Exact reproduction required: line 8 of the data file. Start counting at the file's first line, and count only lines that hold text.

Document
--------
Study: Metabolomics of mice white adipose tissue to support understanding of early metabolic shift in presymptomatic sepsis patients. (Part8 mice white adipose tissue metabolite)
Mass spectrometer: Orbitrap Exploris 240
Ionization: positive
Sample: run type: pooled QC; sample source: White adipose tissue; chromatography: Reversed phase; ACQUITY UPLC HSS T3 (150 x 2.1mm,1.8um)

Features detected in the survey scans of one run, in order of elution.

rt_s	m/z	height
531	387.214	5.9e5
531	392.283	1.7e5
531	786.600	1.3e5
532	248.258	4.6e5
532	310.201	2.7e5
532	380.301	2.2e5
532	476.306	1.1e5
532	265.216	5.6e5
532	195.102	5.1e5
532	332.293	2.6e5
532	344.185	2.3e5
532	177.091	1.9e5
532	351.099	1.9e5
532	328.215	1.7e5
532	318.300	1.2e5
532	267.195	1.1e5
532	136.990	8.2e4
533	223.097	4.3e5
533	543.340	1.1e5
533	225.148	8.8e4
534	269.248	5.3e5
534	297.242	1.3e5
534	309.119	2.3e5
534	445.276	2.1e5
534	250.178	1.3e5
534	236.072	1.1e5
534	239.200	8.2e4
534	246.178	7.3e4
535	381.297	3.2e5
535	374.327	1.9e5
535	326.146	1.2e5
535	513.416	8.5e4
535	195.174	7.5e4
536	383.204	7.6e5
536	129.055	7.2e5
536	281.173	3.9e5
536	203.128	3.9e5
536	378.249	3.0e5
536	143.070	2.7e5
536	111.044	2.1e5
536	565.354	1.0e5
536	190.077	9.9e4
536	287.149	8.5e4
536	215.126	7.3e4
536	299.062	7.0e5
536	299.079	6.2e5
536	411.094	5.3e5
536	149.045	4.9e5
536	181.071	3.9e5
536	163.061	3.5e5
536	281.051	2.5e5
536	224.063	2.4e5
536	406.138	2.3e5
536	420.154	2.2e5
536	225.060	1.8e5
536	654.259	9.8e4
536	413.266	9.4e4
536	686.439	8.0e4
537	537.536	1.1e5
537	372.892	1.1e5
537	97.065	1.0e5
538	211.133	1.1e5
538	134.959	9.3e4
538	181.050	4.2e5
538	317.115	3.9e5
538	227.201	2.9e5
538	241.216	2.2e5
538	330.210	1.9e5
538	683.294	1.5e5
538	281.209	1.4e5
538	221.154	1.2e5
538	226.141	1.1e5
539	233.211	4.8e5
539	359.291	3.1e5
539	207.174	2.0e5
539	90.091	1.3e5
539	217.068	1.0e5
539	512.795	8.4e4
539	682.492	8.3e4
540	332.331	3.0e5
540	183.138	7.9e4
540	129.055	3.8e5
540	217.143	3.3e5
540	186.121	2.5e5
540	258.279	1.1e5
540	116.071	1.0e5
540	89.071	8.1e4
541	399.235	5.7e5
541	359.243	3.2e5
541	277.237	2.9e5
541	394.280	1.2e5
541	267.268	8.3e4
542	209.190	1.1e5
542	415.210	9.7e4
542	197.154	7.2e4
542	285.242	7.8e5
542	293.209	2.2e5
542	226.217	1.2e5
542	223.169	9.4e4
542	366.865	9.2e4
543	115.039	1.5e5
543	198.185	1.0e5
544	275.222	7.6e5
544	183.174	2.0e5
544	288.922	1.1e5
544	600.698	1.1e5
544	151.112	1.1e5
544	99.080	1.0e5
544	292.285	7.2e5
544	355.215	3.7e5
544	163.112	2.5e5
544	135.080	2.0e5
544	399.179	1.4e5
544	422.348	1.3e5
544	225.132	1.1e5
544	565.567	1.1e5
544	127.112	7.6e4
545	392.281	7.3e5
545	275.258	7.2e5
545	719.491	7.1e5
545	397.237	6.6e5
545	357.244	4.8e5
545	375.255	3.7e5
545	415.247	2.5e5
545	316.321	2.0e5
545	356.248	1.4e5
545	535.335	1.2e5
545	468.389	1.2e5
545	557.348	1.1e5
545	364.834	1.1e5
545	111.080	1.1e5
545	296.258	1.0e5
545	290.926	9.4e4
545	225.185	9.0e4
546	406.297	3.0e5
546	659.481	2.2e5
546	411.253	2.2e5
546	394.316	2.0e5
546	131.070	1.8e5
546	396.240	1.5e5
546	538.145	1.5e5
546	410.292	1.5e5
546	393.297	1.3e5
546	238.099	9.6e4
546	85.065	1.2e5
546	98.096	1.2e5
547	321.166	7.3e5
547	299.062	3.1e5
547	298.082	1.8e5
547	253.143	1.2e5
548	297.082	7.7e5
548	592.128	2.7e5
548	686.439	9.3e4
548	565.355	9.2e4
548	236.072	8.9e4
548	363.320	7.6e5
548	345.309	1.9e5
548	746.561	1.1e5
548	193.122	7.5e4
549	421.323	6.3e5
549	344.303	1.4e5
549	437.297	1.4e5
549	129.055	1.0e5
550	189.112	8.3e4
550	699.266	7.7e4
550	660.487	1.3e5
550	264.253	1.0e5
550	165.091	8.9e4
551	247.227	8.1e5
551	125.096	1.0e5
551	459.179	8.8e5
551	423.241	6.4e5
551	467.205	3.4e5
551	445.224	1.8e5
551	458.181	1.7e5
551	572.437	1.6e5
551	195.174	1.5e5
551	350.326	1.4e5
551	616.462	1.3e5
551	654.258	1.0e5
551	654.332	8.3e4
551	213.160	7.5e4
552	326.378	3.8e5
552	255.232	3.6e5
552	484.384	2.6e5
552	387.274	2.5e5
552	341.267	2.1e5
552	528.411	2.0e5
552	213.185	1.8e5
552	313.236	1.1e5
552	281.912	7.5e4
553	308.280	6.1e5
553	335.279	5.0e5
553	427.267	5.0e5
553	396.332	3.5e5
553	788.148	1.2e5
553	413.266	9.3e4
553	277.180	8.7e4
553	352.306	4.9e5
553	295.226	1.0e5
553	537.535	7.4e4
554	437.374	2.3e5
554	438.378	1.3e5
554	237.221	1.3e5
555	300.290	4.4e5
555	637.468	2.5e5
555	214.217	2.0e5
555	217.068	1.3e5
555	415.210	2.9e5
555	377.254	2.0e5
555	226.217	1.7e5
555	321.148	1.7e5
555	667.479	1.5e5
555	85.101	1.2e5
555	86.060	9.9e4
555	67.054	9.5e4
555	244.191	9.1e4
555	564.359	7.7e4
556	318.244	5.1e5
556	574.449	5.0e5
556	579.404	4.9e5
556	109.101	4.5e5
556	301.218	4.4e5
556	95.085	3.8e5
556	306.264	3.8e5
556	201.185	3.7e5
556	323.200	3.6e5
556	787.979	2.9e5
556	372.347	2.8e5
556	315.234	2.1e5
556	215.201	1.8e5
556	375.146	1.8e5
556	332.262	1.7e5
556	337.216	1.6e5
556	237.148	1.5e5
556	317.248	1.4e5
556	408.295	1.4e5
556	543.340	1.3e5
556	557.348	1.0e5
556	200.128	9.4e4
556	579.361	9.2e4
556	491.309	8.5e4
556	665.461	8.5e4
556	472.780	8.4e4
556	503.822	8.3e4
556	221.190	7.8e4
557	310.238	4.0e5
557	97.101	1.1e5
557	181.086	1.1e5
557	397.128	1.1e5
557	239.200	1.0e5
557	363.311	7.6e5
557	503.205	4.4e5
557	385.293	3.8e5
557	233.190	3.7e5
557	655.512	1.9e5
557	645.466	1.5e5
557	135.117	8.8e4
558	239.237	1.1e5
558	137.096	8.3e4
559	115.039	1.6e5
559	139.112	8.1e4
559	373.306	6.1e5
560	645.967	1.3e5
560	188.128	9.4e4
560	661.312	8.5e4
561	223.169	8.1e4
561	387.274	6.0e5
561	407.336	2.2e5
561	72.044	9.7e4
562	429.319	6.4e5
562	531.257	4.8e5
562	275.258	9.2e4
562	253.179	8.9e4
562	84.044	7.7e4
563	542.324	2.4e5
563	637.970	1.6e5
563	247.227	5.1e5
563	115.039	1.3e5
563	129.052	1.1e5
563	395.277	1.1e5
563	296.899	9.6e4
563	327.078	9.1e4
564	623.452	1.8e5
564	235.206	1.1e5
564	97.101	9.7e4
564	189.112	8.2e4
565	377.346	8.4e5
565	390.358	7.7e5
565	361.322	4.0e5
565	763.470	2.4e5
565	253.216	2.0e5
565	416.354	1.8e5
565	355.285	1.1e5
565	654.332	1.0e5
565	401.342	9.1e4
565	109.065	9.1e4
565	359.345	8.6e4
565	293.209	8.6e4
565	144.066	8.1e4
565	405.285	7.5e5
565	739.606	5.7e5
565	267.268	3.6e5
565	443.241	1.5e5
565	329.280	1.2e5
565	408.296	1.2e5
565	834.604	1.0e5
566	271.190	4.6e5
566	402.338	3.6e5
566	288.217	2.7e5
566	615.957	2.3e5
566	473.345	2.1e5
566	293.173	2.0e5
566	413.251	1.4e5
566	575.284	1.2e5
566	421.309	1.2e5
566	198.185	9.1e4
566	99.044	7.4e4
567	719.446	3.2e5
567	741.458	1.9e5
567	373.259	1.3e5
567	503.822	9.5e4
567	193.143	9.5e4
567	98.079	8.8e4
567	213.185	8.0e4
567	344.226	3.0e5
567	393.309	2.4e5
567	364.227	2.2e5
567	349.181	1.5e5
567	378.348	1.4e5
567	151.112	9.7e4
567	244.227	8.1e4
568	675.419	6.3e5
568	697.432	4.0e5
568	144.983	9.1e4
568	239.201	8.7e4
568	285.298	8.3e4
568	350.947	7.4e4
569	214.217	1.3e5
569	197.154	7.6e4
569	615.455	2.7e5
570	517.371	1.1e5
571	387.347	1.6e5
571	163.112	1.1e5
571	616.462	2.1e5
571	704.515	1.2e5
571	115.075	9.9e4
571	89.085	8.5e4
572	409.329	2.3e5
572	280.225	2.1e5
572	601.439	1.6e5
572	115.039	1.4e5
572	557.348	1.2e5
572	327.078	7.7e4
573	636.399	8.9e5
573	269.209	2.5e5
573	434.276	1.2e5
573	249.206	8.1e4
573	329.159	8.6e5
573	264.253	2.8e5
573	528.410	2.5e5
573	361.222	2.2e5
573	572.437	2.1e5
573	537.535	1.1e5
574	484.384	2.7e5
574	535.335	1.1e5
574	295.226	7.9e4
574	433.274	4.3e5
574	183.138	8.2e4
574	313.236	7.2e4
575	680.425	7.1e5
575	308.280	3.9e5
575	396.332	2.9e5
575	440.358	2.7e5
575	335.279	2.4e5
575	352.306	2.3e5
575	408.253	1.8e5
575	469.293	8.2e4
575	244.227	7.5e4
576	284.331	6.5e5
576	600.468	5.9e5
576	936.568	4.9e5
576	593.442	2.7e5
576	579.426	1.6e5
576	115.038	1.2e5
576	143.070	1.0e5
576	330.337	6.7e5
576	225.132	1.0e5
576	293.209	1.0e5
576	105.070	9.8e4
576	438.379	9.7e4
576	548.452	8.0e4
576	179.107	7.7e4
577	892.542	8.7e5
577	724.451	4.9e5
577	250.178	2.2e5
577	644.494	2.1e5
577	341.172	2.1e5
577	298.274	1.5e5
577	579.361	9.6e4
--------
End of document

531	392.283	1.7e5